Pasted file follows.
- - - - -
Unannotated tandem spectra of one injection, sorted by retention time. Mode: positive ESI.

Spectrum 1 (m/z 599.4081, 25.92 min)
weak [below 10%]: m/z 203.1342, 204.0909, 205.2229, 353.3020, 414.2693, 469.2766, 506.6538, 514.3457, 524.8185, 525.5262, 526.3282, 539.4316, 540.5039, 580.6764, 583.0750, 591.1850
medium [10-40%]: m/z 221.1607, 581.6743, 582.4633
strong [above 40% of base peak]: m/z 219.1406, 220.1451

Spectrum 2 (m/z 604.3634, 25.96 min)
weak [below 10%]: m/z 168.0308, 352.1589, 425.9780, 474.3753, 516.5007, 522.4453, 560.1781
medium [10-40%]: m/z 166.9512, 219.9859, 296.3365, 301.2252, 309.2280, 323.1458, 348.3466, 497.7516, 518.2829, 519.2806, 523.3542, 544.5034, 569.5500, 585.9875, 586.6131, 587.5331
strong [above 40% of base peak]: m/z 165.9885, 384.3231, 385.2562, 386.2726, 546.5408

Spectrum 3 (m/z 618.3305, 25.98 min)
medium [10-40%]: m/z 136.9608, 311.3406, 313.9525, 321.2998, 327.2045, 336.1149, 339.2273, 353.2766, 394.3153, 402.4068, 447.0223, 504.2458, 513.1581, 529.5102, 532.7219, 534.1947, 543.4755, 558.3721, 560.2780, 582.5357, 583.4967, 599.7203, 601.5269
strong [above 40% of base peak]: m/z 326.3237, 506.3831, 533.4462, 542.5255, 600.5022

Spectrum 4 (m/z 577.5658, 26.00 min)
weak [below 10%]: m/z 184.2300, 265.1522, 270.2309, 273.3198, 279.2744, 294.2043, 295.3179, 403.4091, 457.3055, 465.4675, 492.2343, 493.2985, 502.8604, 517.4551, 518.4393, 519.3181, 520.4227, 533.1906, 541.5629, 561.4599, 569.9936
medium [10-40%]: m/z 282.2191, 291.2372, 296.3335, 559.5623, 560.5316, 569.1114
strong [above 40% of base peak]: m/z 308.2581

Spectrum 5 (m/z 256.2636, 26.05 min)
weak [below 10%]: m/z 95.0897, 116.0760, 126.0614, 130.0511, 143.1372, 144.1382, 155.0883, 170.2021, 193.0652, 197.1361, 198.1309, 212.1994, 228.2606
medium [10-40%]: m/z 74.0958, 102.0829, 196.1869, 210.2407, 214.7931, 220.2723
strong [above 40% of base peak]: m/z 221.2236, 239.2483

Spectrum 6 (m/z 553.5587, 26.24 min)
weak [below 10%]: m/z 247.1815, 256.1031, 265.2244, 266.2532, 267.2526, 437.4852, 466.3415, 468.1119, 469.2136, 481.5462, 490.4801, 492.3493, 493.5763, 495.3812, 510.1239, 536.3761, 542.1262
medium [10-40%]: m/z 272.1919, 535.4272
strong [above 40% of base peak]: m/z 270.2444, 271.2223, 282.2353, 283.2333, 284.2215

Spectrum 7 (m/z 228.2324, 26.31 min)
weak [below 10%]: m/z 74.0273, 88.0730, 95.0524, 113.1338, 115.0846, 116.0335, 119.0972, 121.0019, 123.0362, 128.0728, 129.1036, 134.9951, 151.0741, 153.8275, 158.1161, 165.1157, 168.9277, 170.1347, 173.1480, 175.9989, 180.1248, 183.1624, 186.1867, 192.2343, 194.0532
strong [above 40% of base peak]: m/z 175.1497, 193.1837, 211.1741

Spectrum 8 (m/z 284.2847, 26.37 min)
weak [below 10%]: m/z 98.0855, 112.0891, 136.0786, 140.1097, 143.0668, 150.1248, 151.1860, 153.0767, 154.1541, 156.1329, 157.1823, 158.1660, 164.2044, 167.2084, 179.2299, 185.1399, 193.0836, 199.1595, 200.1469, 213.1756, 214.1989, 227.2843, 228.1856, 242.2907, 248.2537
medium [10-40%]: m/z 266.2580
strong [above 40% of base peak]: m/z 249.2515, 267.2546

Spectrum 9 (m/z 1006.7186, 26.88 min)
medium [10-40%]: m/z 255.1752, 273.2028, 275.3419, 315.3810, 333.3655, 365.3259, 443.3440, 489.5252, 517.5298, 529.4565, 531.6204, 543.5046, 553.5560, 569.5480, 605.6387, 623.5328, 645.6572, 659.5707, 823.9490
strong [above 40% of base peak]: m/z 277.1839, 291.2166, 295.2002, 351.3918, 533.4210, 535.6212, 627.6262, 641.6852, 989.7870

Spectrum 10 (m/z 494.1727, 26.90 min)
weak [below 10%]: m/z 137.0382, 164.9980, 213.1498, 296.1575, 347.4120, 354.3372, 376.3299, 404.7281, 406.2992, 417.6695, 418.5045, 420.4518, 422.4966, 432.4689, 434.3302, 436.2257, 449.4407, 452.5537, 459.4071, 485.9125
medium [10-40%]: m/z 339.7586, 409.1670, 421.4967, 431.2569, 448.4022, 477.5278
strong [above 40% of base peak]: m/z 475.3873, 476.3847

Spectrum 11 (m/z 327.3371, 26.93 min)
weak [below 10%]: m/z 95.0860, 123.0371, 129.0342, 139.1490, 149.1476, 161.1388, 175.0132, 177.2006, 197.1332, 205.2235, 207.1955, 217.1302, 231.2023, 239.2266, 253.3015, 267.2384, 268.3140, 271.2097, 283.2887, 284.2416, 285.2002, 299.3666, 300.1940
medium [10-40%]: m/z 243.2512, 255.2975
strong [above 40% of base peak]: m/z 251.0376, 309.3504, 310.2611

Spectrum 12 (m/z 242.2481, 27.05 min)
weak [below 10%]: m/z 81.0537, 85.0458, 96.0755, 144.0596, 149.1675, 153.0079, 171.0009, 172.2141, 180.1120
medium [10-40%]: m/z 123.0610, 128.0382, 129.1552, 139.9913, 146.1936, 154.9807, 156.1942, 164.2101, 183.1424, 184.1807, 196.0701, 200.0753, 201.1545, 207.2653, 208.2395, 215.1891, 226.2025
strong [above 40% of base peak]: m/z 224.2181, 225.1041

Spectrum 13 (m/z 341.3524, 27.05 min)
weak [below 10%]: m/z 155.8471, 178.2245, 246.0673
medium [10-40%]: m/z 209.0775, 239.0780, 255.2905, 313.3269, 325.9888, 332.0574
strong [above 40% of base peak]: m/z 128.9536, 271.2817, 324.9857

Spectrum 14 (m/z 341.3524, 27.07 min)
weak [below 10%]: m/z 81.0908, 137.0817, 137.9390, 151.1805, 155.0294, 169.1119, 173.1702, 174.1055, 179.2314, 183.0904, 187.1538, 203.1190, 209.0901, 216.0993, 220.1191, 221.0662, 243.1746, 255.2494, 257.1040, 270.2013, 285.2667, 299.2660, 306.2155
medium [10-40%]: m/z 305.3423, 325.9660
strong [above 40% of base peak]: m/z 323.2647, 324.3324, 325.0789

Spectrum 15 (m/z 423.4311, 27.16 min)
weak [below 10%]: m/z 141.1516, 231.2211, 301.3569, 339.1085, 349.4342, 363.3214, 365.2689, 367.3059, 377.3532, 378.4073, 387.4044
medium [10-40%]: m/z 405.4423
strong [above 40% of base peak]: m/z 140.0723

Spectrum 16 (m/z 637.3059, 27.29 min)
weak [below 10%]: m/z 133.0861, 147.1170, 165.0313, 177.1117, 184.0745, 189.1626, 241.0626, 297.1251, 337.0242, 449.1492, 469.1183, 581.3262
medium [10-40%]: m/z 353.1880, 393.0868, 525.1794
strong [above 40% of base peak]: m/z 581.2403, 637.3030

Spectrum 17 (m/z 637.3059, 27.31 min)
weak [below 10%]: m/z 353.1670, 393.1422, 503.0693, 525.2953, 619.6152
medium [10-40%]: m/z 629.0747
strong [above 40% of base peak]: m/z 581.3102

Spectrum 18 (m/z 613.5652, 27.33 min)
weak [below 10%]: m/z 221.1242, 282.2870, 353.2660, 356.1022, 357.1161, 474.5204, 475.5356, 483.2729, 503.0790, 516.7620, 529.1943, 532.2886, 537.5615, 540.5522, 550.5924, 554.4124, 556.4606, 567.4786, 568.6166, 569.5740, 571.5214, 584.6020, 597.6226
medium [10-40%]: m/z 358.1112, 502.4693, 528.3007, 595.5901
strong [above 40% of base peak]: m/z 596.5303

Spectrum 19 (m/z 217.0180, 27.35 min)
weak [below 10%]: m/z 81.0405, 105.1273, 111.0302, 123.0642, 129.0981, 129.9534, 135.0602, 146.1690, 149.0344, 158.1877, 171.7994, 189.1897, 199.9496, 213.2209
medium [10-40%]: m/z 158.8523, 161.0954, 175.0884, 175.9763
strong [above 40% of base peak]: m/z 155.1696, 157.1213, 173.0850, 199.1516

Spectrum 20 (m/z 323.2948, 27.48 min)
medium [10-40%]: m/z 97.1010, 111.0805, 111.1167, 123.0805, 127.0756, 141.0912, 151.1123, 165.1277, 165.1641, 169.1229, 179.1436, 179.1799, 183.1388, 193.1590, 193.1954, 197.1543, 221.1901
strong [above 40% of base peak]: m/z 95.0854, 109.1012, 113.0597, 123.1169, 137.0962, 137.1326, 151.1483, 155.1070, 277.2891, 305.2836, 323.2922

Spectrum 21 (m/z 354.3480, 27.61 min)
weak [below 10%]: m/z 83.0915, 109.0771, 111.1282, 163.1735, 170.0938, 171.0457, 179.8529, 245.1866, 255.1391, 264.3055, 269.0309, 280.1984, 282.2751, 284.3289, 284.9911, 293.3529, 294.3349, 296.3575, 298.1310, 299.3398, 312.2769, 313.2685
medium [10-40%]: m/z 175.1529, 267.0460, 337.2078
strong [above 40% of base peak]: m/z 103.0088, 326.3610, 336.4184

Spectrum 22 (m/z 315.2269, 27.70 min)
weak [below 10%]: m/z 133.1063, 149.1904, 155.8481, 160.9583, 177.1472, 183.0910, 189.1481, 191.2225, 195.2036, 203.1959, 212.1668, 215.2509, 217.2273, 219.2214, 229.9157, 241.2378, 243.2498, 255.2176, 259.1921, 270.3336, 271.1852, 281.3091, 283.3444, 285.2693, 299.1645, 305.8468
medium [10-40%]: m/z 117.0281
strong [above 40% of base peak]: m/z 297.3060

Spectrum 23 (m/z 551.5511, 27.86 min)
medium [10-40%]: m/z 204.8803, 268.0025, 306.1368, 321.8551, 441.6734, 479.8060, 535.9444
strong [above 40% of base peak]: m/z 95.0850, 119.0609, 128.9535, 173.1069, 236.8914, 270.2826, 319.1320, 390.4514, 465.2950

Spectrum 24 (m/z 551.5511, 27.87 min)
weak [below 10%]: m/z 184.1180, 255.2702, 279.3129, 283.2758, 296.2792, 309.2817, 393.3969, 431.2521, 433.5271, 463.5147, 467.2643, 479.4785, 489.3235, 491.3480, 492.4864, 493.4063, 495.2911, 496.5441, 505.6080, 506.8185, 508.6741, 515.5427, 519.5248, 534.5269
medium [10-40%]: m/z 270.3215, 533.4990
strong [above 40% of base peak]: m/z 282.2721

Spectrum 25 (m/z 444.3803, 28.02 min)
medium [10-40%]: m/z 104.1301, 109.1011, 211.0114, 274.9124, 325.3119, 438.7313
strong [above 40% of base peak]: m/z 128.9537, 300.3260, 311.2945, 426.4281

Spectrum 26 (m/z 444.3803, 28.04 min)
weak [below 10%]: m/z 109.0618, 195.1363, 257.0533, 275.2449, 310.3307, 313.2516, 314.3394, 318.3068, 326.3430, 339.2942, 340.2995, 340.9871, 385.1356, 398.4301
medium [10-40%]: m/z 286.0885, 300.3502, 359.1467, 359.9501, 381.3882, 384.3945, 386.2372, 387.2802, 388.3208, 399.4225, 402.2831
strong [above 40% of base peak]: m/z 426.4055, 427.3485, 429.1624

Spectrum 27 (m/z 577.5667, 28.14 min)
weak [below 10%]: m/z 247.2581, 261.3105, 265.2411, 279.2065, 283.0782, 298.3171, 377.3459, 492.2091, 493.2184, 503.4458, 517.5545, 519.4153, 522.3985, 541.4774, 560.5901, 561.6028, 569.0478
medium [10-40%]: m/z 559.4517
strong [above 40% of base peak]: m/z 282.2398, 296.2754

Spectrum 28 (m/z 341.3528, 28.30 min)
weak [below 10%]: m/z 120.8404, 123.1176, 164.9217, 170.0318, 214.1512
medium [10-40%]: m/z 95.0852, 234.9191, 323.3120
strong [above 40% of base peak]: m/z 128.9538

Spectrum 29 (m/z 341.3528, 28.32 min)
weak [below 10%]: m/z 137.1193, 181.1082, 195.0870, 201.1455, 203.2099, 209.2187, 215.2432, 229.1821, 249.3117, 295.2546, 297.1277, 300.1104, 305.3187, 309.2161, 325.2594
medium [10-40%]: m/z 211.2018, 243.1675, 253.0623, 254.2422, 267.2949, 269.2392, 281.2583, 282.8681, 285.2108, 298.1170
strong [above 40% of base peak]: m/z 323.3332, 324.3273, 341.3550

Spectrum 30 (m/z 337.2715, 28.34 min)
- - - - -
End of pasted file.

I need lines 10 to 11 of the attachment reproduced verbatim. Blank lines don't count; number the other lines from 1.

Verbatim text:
Spectrum 3 (m/z 618.3305, 25.98 min)
medium [10-40%]: m/z 136.9608, 311.3406, 313.9525, 321.2998, 327.2045, 336.1149, 339.2273, 353.2766, 394.3153, 402.4068, 447.0223, 504.2458, 513.1581, 529.5102, 532.7219, 534.1947, 543.4755, 558.3721, 560.2780, 582.5357, 583.4967, 599.7203, 601.5269